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Gambling Scandal That Rocked NHL Began In Detroit



Boston Bruins players Don Gallinger and Billy Taylor were banned from the NHL in 1948 for betting against their team with a Detroit mobster.

It’s still too early in the process to say for sure what will come from allegations that San Jose Sharks forward Evander Kane was betting on games involving his own team.

It all may all fade away quietly, like the 2006 allegations against Rick Tocchet that culminated in Tocchet pleading guilty to promoting gambling and conspiracy to promote gambling. He served no jail time and no evidence was ever produced that he’d bet or taken bets on the NHL.

On the other hand, it could explode in a full-blown scandal like the one that rocked the league in 1948, leading to the life suspension of two prominent players.

In was in late February of 1948 when a blockbuster story broke in Detroit. James Tamer, a Detroit gangster and known bookmaker had been caught on wiretap taking illegal bets on NHL games from NHL players.

At that day’s practice, Red Wings GM Jack Adams called every player into his office individually and grilled each one, demanding to know if any of them had be on games. When the players took the ice, there was a definite buzz amongst the team.

Taylor Suspected Quickly

“Guys were saying, ‘Betcha Billy’s involved,'”former Red Wings forward Bep Guidolin recalled to the Boston Globe in 1999. They were referring to Billy Taylor. He was a Wings forward who’d led the NHL in assists during the 1946-47 season.

Taylor’s Detroit tenure also saw him becoming the first NHLer to record seven assists in a game, still a league record. Surprisingly, a trade sending him to Boston for Guidolin took place just prior to the 1947-48 season.

Taylor was known among NHLers a big-time gambler. He bet the horses, ran a pool hall in his hometown of Oshawa, Ont. and knew bookies.

Guidolin as quietly thinking about one of his old Bruins teammates, forward Don Gallinger and fearing the worst. “He liked to bet,” Guidolin said of Gallinger.

Guidolin had good cause for worry. Just a couple of weeks earlier, Gallinger bet $1,500 with Tamer on the Bruins to lose a February 15 game against the Chicago Blackhawks. Taylor wagered $500 on the same outcome.

Betting Against The Bruins

It turned out that Gallinger and Taylor were as good at fixing games as they were at picking winners. Chicago beat the Bruins 4-2.

Afterward, Gallinger, ever the gambler, thought little about it, other than that he’d made a bad bet. The worst bet of his life, as it would turn out.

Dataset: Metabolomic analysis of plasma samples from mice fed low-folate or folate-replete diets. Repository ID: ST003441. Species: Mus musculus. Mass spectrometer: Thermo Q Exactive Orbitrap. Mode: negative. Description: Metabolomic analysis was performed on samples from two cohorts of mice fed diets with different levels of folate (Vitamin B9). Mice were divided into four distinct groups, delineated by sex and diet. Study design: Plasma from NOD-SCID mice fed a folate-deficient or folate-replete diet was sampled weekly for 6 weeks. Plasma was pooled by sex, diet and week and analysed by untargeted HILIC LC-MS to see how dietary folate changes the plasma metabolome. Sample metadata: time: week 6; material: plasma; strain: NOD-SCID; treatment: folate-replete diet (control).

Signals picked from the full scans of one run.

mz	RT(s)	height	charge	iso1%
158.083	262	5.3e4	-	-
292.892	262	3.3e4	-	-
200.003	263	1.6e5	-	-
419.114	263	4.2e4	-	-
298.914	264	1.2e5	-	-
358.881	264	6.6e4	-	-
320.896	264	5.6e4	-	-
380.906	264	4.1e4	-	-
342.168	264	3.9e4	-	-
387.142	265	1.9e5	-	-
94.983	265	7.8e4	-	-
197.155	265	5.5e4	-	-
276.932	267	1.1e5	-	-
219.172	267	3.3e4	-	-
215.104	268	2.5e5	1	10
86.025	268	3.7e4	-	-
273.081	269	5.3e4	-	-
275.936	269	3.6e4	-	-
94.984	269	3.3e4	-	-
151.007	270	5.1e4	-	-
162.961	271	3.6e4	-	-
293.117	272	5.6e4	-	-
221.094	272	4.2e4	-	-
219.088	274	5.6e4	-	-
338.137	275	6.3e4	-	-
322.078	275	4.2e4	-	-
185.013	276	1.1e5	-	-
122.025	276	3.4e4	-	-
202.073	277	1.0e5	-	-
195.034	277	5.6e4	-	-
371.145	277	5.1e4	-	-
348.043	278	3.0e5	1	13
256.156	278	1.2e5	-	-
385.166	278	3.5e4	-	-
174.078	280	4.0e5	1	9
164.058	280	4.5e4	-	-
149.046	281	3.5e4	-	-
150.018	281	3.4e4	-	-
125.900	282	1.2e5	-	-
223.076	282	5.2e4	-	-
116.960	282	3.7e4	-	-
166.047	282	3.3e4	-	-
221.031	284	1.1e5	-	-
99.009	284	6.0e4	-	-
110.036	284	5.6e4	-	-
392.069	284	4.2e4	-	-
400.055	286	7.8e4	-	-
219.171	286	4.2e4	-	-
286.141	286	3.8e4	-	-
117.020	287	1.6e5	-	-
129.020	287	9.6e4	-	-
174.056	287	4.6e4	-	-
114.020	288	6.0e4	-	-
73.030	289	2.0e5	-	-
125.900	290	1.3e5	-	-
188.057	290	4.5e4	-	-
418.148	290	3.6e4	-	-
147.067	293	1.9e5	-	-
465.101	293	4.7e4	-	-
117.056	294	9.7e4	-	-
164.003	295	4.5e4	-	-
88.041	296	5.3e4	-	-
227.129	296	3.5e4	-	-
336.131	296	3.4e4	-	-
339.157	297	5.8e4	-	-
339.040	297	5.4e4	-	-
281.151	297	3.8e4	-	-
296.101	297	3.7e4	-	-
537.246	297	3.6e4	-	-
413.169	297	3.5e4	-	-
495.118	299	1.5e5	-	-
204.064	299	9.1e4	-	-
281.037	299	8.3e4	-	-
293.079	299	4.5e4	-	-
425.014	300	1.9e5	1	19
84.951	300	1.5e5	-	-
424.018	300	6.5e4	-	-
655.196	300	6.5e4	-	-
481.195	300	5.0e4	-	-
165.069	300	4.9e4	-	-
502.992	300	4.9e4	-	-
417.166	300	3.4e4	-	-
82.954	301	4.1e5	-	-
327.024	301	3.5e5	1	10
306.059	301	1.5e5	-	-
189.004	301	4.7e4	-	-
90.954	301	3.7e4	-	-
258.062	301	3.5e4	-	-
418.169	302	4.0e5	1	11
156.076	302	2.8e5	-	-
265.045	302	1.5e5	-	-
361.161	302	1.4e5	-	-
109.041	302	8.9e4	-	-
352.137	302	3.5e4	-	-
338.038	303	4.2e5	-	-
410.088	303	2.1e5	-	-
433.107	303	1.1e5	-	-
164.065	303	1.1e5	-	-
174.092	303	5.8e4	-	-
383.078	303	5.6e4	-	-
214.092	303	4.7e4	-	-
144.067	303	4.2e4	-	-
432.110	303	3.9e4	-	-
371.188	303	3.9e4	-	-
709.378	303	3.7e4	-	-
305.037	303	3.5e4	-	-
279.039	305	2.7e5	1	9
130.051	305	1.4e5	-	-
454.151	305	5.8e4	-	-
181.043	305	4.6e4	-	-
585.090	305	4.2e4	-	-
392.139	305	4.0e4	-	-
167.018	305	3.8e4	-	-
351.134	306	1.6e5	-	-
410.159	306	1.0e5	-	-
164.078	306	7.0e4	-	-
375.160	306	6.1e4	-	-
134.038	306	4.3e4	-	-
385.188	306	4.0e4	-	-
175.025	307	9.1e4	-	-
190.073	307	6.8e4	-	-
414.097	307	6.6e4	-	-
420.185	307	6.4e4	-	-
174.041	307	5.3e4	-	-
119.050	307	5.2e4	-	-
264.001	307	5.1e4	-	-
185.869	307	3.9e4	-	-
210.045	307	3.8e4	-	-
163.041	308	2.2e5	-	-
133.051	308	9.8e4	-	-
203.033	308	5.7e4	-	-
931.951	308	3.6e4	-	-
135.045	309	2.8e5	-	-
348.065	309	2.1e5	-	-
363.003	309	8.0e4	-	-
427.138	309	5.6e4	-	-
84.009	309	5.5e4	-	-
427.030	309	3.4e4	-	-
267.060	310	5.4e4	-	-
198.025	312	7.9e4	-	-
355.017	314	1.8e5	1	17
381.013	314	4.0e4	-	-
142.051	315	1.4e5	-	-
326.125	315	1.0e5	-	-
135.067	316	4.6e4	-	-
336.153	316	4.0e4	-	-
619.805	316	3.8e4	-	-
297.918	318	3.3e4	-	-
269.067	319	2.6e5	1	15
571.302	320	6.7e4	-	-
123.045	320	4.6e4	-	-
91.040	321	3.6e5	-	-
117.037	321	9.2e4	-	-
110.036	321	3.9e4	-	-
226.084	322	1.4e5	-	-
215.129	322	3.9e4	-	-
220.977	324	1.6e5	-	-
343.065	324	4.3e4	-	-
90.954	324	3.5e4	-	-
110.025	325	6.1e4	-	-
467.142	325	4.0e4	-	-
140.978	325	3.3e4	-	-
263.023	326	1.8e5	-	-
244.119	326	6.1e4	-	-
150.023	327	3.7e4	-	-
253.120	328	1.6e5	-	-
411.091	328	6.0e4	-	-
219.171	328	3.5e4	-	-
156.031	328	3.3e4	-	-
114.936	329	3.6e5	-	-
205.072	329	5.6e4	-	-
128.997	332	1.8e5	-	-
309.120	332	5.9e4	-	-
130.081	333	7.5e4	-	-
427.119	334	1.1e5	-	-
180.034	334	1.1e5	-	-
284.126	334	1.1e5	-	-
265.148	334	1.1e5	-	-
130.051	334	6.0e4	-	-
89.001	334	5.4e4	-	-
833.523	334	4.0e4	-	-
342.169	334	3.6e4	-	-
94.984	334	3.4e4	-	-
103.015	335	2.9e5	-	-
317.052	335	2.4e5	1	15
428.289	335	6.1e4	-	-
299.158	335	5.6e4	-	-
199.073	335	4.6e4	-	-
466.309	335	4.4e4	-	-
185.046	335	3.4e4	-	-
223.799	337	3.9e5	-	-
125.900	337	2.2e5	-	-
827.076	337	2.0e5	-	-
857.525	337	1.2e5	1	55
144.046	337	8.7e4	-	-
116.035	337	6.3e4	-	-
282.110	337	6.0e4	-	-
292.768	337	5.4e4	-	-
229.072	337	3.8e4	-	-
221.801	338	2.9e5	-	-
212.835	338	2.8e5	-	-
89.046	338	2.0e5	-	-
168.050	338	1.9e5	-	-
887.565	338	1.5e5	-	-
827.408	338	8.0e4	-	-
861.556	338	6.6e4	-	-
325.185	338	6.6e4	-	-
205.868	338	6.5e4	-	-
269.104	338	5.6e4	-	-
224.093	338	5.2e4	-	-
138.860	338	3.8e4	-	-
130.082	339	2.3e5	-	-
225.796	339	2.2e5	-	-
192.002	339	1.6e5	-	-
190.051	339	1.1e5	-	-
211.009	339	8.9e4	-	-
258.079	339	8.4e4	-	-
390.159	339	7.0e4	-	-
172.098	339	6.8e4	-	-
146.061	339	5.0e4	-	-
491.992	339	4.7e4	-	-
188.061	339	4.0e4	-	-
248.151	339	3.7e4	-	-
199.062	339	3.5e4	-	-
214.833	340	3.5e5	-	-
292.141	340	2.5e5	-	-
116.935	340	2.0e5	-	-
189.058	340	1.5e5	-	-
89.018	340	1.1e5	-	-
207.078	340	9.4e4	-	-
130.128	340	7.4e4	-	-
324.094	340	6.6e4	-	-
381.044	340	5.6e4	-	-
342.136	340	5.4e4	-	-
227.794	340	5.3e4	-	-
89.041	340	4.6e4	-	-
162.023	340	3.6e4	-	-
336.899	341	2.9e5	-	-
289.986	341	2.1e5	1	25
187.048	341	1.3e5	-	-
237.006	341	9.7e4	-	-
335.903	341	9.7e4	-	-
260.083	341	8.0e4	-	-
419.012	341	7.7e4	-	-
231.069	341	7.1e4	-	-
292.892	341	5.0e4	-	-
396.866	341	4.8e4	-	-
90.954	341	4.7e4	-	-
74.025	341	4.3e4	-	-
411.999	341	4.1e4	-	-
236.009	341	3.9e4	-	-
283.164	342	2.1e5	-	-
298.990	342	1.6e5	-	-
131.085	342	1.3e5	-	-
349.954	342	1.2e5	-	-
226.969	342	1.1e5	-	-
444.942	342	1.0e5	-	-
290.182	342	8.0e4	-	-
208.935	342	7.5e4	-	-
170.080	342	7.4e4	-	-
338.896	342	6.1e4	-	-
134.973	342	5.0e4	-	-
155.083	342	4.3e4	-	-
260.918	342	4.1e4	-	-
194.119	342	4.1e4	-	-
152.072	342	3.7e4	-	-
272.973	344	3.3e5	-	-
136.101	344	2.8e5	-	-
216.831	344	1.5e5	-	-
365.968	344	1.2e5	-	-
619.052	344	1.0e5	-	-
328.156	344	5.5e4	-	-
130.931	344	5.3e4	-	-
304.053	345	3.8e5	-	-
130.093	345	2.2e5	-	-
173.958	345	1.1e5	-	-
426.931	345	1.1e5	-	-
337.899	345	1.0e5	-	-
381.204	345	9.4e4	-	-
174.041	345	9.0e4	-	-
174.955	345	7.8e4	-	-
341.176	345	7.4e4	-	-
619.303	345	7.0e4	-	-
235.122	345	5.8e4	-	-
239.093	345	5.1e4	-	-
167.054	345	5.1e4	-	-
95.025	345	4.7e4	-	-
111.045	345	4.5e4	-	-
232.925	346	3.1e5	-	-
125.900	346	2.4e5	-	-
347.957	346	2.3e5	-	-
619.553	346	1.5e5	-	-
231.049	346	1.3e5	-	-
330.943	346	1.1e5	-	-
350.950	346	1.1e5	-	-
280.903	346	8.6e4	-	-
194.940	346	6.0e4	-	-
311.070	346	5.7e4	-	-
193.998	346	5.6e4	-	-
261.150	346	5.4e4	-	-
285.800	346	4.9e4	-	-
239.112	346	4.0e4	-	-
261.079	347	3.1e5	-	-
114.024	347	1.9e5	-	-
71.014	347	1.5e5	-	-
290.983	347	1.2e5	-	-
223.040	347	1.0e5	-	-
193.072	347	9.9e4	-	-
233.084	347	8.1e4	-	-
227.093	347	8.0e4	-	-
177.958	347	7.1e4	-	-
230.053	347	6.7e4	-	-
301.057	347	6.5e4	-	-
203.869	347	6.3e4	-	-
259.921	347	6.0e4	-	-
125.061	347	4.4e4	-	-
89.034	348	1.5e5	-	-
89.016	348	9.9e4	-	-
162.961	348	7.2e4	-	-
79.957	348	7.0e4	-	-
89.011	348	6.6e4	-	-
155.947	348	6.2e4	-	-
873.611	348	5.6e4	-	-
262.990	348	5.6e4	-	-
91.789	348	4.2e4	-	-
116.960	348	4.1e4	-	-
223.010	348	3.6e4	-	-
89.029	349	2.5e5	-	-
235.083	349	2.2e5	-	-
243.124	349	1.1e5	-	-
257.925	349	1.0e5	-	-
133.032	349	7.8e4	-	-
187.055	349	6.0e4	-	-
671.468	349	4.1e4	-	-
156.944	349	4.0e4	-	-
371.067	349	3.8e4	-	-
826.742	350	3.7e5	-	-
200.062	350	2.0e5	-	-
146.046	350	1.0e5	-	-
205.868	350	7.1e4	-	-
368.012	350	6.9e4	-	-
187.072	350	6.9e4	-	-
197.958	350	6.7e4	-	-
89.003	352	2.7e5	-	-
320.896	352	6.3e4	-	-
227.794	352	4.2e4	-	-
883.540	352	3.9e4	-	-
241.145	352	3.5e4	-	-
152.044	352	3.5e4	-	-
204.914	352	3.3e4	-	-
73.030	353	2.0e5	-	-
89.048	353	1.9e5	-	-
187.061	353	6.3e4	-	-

The questioning of both players took place. Gallinger denied everything to Bruins management and to his teammates.

“The one thing that always crossed my mind was the only person who could involve me was Billy Taylor,” Gallinger explained to the Boston Globe in that same 1999 interview. “And I said to myself, ‘Billy Taylor would never do that; he’d be double-barreling himself. He’d be only putting himself in deeper.'”

The NHL continued its investigation. Shortly before the allegations came to light, Boston had traded Taylor to the New York Rangers. Bruins legend Dit Clapper traveled to Detroit to see if he could recognize the voices on the wiretap.

Inside the game, speculation mounted among hockey people that Taylor and Gallinger were the guilty parties.

Barred For Life

NHL President Clarence Campbell journied to New York and then Boston and questioned both men for hours. The finish of his meeting with Gallinger, saw Campbell informing the Bruins player that his indefinite suspension from the NHL would be forthcoming.

On March 4, 1948, Gallinger scored a goal as the Bruins lost 4-2 at home to the Toronto Maple Leafs. On March 9, announcement came from Campbell of Taylor’s basnhishment from the NHL for life and that Gallinger’s indefinite suspension.

To his teammates, Gallinger had committed the ultimate sin. “I felt betrayed and angry, due to the fact we were giving every ounce of blood we have, every ounce of sweat, trying to win a hockey game,” Milt Schmidt, Bruins captain at the time, expained. “And two of your teammates are betting against you.”

According to then-Bruins GM Art Ross, an admission of guilt and an apology would’ve gained Galliner reinstatment following a one-year suspension.

“That son of a gun would never do it,” Ross said. “What a sin it was when all he had to do was say he was sorry.”

On August of 1970, Campbell lifted the suspensions on both players. Taylor came back to scouting but time never saw Gallinger returning to the game. Taylor died in 1990. Gallinger died in 2000.